Use this devo as you are able, in whole or in part. Don’t feel compelled to read it all. Simply read and meditate upon whatever catches your attention. The goal is enjoying time with God through His Word and in prayer. Questions about the devotional elements?
Call to Prayer
But I will sing of your strength, in the morning I will sing of your love; for you are my fortress, my refuge in times of trouble. (Psalm 59:16)
Prayer of Confession
Confession is formative. It trains us to recognize the ways our hearts have become de-formed and how Christ is at work bringing redemption in our lives. Pray with this in mind.
O God, grant us, in all our doubts and uncertainties, the grace to ask what you would have us to do, that the Spirit of wisdom may save us from all false choices, and that in your light we may see light, and in your straight path may not stumble; through Jesus Christ our Lord. Amen. (BCP 832)
Take a moment to confess your sins, knowing that he hears you.
This reading plan will help you to develop the habit of being in God’s Word each morning and evening. Come to this time with expectation. Expect God to reveal himself to you. Expect that he delights in you being there, even when you’ve wandered away. Growing a spiritual habit is a slow, patient process. So be kind to yourself as you grow!
Readings are hyperlinked. Simply hover over the passage or click Morning/Evening Reading (email version).
Praying the Psalms: Read slowly. Take note of words and phrases. Bring them before the Lord in prayer and personalize the passage as you pray.
NT Context: The story of Jesus doesn’t end with Jesus. It continues in the lives of those who believe in him. The supernatural does not stop with Jesus. Acts makes it clear that these Christians Luke wrote about were no more spectators of Jesus than Jesus was a spectator of God—they are in on the action of God, God acting in them, God living in them. Which also means, of course, in us. Meditate on the passage, noting a few words or a phrase that stood out. Take them to God in prayer.
OT Context: “Holy” is the word that sets God apart and above our attempts to enlist him in our wish-fulfillment. The first thing that strikes us as we read Leviticus in this light is that this holy God is actually present with us and virtually every detail of our lives is affected by the presence of this holy God; nothing in us, our relationships, or environment is left out. The second thing is that God provides a way (the sacrifices and feasts and Sabbaths) to bring everything in and about us into his holy presence, transformed in the fiery blaze of the holy. Reflect on the passage. Who was the original audience, and what was their situation? How is that relevant to you today?
This section of the Devo focuses on the passage(s) for Sunday’s sermon. Go ahead and read the following passage(s) and use theParables Reading Plan + Study Guideto journal what stands out and what you have questions about in the passages. Below is a helpful commentary that can help to fill in the gaps.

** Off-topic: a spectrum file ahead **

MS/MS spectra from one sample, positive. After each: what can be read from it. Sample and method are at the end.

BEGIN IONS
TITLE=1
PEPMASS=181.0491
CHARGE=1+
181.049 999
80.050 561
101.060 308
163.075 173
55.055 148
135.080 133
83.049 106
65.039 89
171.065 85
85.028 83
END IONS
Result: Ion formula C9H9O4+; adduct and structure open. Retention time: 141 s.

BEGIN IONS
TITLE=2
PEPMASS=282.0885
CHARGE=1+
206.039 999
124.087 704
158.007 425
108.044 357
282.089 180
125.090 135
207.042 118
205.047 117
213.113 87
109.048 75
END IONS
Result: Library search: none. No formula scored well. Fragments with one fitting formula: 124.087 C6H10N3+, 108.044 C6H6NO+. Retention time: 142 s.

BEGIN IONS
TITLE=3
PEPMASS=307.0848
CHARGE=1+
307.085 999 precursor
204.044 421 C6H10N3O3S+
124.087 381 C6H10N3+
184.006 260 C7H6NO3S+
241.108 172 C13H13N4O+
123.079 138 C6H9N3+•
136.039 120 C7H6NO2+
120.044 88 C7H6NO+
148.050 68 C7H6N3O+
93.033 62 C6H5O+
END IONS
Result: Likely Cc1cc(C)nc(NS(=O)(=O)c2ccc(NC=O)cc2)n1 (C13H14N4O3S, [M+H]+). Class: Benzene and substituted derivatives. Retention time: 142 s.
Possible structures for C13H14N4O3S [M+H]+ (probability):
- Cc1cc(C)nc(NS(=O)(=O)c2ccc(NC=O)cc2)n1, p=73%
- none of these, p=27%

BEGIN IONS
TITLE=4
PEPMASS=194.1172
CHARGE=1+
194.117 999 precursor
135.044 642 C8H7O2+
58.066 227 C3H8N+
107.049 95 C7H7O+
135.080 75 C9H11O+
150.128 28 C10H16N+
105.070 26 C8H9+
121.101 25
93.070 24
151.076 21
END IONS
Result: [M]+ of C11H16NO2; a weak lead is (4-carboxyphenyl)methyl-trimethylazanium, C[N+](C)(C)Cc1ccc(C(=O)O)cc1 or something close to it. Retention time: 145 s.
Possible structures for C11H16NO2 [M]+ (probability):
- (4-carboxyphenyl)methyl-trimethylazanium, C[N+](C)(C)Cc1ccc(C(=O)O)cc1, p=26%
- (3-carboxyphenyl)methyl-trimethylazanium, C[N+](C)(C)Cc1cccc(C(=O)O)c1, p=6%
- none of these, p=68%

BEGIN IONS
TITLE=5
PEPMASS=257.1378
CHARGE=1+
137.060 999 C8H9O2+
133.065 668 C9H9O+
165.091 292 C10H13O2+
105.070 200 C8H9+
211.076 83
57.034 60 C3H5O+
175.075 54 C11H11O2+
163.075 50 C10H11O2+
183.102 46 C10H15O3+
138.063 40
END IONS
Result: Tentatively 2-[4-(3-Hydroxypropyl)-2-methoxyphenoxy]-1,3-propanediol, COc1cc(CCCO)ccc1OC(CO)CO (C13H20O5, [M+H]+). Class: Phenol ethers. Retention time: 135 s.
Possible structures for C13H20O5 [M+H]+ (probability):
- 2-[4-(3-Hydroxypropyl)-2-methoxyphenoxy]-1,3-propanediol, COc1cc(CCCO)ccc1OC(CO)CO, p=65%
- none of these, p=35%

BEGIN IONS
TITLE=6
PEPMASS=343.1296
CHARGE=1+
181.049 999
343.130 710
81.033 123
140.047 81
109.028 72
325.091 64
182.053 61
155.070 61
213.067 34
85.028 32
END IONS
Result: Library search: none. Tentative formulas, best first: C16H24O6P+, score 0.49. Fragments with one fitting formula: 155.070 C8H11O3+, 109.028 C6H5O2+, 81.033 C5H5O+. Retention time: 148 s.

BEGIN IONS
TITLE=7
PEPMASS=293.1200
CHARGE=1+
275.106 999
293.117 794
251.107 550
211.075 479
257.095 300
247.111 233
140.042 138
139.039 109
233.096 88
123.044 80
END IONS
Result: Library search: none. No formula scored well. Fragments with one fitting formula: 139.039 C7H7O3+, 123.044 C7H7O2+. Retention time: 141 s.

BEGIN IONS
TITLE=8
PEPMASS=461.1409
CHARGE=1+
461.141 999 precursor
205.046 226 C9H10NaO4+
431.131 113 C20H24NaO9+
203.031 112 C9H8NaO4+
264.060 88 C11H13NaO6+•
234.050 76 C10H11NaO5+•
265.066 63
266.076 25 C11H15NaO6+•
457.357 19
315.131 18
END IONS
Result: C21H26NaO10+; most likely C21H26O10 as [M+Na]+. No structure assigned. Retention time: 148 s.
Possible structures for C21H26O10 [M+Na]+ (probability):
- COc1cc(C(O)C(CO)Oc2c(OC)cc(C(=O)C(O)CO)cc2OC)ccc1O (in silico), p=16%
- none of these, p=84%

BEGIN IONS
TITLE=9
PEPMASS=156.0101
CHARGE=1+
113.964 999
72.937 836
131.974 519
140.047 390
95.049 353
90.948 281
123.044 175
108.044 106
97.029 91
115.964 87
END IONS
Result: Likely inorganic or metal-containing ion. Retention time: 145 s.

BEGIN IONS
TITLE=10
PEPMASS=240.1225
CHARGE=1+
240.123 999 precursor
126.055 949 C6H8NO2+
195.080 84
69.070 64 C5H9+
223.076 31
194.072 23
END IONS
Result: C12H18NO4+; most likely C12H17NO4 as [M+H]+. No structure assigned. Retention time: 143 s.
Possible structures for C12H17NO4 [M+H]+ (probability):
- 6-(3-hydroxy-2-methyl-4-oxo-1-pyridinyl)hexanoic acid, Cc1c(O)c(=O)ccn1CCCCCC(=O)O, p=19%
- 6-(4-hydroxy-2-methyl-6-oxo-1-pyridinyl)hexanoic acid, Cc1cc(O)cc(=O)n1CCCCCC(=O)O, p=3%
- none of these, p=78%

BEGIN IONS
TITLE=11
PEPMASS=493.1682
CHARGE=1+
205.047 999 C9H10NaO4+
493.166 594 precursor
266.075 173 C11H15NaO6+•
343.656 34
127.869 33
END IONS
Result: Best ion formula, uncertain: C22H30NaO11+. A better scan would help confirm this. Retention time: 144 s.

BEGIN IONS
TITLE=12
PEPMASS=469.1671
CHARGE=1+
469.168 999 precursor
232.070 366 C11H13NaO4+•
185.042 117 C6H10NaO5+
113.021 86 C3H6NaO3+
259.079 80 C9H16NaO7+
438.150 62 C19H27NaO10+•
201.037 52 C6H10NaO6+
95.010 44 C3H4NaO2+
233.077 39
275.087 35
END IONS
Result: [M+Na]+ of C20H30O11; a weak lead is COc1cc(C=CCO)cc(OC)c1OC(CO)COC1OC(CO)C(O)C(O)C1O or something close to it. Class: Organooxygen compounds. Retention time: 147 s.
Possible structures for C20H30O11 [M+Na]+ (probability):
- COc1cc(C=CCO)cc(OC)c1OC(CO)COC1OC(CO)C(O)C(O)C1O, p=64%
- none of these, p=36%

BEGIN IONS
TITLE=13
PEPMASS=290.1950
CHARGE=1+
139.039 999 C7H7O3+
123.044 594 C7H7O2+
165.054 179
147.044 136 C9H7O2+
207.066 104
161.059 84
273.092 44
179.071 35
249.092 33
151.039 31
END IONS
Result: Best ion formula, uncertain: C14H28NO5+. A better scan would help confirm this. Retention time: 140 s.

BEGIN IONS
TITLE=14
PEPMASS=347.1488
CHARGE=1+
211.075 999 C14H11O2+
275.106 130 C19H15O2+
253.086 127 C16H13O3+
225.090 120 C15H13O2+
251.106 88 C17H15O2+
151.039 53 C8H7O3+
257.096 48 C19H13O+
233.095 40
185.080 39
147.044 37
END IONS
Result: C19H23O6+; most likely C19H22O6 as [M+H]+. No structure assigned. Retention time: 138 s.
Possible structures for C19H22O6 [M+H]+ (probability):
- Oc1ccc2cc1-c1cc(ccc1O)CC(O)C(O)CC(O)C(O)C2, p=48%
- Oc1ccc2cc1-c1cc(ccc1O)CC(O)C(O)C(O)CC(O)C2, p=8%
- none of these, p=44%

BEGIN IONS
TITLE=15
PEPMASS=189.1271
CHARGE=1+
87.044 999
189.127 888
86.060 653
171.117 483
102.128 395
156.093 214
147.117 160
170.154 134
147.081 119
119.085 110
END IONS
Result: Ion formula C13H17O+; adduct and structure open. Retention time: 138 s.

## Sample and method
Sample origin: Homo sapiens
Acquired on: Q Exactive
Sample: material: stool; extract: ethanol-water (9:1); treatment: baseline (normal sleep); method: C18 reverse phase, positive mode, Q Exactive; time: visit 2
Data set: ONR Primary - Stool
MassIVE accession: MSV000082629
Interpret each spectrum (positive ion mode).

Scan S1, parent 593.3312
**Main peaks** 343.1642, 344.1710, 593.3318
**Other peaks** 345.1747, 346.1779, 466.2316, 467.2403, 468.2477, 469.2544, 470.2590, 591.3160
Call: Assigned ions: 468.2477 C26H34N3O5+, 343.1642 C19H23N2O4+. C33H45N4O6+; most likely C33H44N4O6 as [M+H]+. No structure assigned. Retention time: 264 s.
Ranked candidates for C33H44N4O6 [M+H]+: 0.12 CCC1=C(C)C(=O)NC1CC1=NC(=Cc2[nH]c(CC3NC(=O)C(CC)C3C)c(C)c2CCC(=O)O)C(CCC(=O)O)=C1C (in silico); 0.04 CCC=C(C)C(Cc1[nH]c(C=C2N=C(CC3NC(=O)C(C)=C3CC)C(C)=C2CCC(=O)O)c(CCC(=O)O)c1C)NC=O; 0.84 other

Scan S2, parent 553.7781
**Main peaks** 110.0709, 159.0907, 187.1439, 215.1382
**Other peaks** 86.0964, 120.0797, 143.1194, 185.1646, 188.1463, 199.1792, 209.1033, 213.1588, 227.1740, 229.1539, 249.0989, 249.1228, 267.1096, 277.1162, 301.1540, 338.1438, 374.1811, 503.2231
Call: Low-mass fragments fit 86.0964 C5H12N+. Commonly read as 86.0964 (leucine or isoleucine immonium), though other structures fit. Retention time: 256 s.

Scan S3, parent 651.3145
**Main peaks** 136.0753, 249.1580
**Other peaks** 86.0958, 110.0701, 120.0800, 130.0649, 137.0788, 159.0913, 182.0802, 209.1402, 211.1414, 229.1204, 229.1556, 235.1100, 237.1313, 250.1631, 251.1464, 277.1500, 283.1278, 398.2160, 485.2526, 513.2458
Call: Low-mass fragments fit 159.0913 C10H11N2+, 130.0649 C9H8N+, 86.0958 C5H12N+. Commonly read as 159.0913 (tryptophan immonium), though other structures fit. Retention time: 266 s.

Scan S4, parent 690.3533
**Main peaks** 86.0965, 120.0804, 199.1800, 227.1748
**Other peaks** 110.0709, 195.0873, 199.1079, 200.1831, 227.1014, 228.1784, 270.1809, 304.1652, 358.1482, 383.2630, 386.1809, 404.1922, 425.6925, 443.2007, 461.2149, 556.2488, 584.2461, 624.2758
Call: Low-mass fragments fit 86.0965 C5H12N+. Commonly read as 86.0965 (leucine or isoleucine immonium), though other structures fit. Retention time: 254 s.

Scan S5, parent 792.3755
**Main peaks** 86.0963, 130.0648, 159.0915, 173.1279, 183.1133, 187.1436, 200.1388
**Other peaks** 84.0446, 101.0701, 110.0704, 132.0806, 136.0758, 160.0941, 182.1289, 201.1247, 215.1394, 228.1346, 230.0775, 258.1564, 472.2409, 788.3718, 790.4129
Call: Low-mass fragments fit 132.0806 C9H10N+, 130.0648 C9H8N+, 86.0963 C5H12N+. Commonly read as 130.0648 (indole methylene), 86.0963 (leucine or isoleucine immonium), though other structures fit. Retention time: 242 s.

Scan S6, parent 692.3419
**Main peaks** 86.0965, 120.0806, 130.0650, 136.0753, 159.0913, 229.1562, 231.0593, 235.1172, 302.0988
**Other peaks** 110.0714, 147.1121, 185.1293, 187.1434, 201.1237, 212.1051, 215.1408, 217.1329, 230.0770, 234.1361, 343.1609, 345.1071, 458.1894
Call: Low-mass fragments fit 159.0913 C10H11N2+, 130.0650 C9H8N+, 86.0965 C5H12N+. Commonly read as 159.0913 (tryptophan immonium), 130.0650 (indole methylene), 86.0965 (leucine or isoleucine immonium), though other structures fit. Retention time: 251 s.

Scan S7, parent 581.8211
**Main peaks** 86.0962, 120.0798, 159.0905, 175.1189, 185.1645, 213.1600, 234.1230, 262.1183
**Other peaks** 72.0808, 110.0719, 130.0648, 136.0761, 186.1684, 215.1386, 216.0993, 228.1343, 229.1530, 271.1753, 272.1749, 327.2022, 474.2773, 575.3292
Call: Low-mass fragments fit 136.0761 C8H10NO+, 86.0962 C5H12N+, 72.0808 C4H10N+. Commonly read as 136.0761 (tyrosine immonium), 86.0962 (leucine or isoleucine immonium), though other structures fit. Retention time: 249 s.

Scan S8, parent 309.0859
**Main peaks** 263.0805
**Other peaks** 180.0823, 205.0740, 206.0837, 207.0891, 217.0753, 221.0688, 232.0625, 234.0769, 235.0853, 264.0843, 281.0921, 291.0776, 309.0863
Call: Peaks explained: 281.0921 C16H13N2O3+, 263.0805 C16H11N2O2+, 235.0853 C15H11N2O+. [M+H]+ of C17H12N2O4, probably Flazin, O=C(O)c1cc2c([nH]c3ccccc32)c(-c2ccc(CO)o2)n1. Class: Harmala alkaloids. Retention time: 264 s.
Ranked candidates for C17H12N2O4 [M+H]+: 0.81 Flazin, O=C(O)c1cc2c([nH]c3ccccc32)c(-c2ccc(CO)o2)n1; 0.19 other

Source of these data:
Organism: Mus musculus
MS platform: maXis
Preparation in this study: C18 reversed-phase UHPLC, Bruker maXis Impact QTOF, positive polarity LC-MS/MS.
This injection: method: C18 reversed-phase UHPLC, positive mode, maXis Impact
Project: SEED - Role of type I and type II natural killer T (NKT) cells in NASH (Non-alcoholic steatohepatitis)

Our passages overlap today with the theme of “shame.”
Jesus again tells us in Mark’s gospel that those who want to follow him must deny themselves, take up their cross and follow him. It’s a summons to die to anything that would hinder you from following Christ. Trying to save your own life for your own desires will cause you to lose it, Jesus warns. Quoting Psalm 49 he says “For what can a man give in return for his soul?” The rhetorical “Nothing” hangs awkward and heavy for a moment. The crowds were not prepared for this onslaught of unattractive speech from the rabbi. A few choice words, some convincing zingers, yes, but not all this talk about the Son of Man suffering, being rejected, killed, and rising again.
To say that the crowds are disturbed is an understatement. But Jesus carries on and insists that He will be ashamed of anyone who is ashamed of Him and the words He’s just spoken. “Well, don’t sugarcoat it, Jesus,” we say. And He doesn’t mean to. Jesus, as we’ve discovered throughout our study of these parables, continually presses us to choose the road we want to travel down. The broad highway of the kingdoms of this world, or the single-track of the kingdom of heaven.
Those who chose the way of grace become travelers in this world. Pilgrims who, as Rich Mullins put it, call this place our country but long for home. Hebrews 11 tells us that Rich and all who long for that better country follow a long line of women and men who staked everything on a promise.
What happens to those who desire that far better country, who take up that cross, who scorn the mockery of those who see faith as a childish game? God says in Hebrews 11:16 that, “God is so proud of them, and has a City waiting for them.” Losing your life now might not be so bad after all,and you just might find in doing so that, to appropriate Flannery O’Connor, “the life you save may be your own.”
Evening Prayer of Examen
Where did you move with or feel close to Jesus today?
Where did you resist or feel far from Jesus today?
Where is Jesus leading you tomorrow? Ask for joy as you follow him.
Yes, Lord, walking in the way of your laws, we wait for you; your name and renown are the desire of our hearts. My soul yearns for you in the night; in the morning my spirit longs for you. (Isaiah 26:8-9)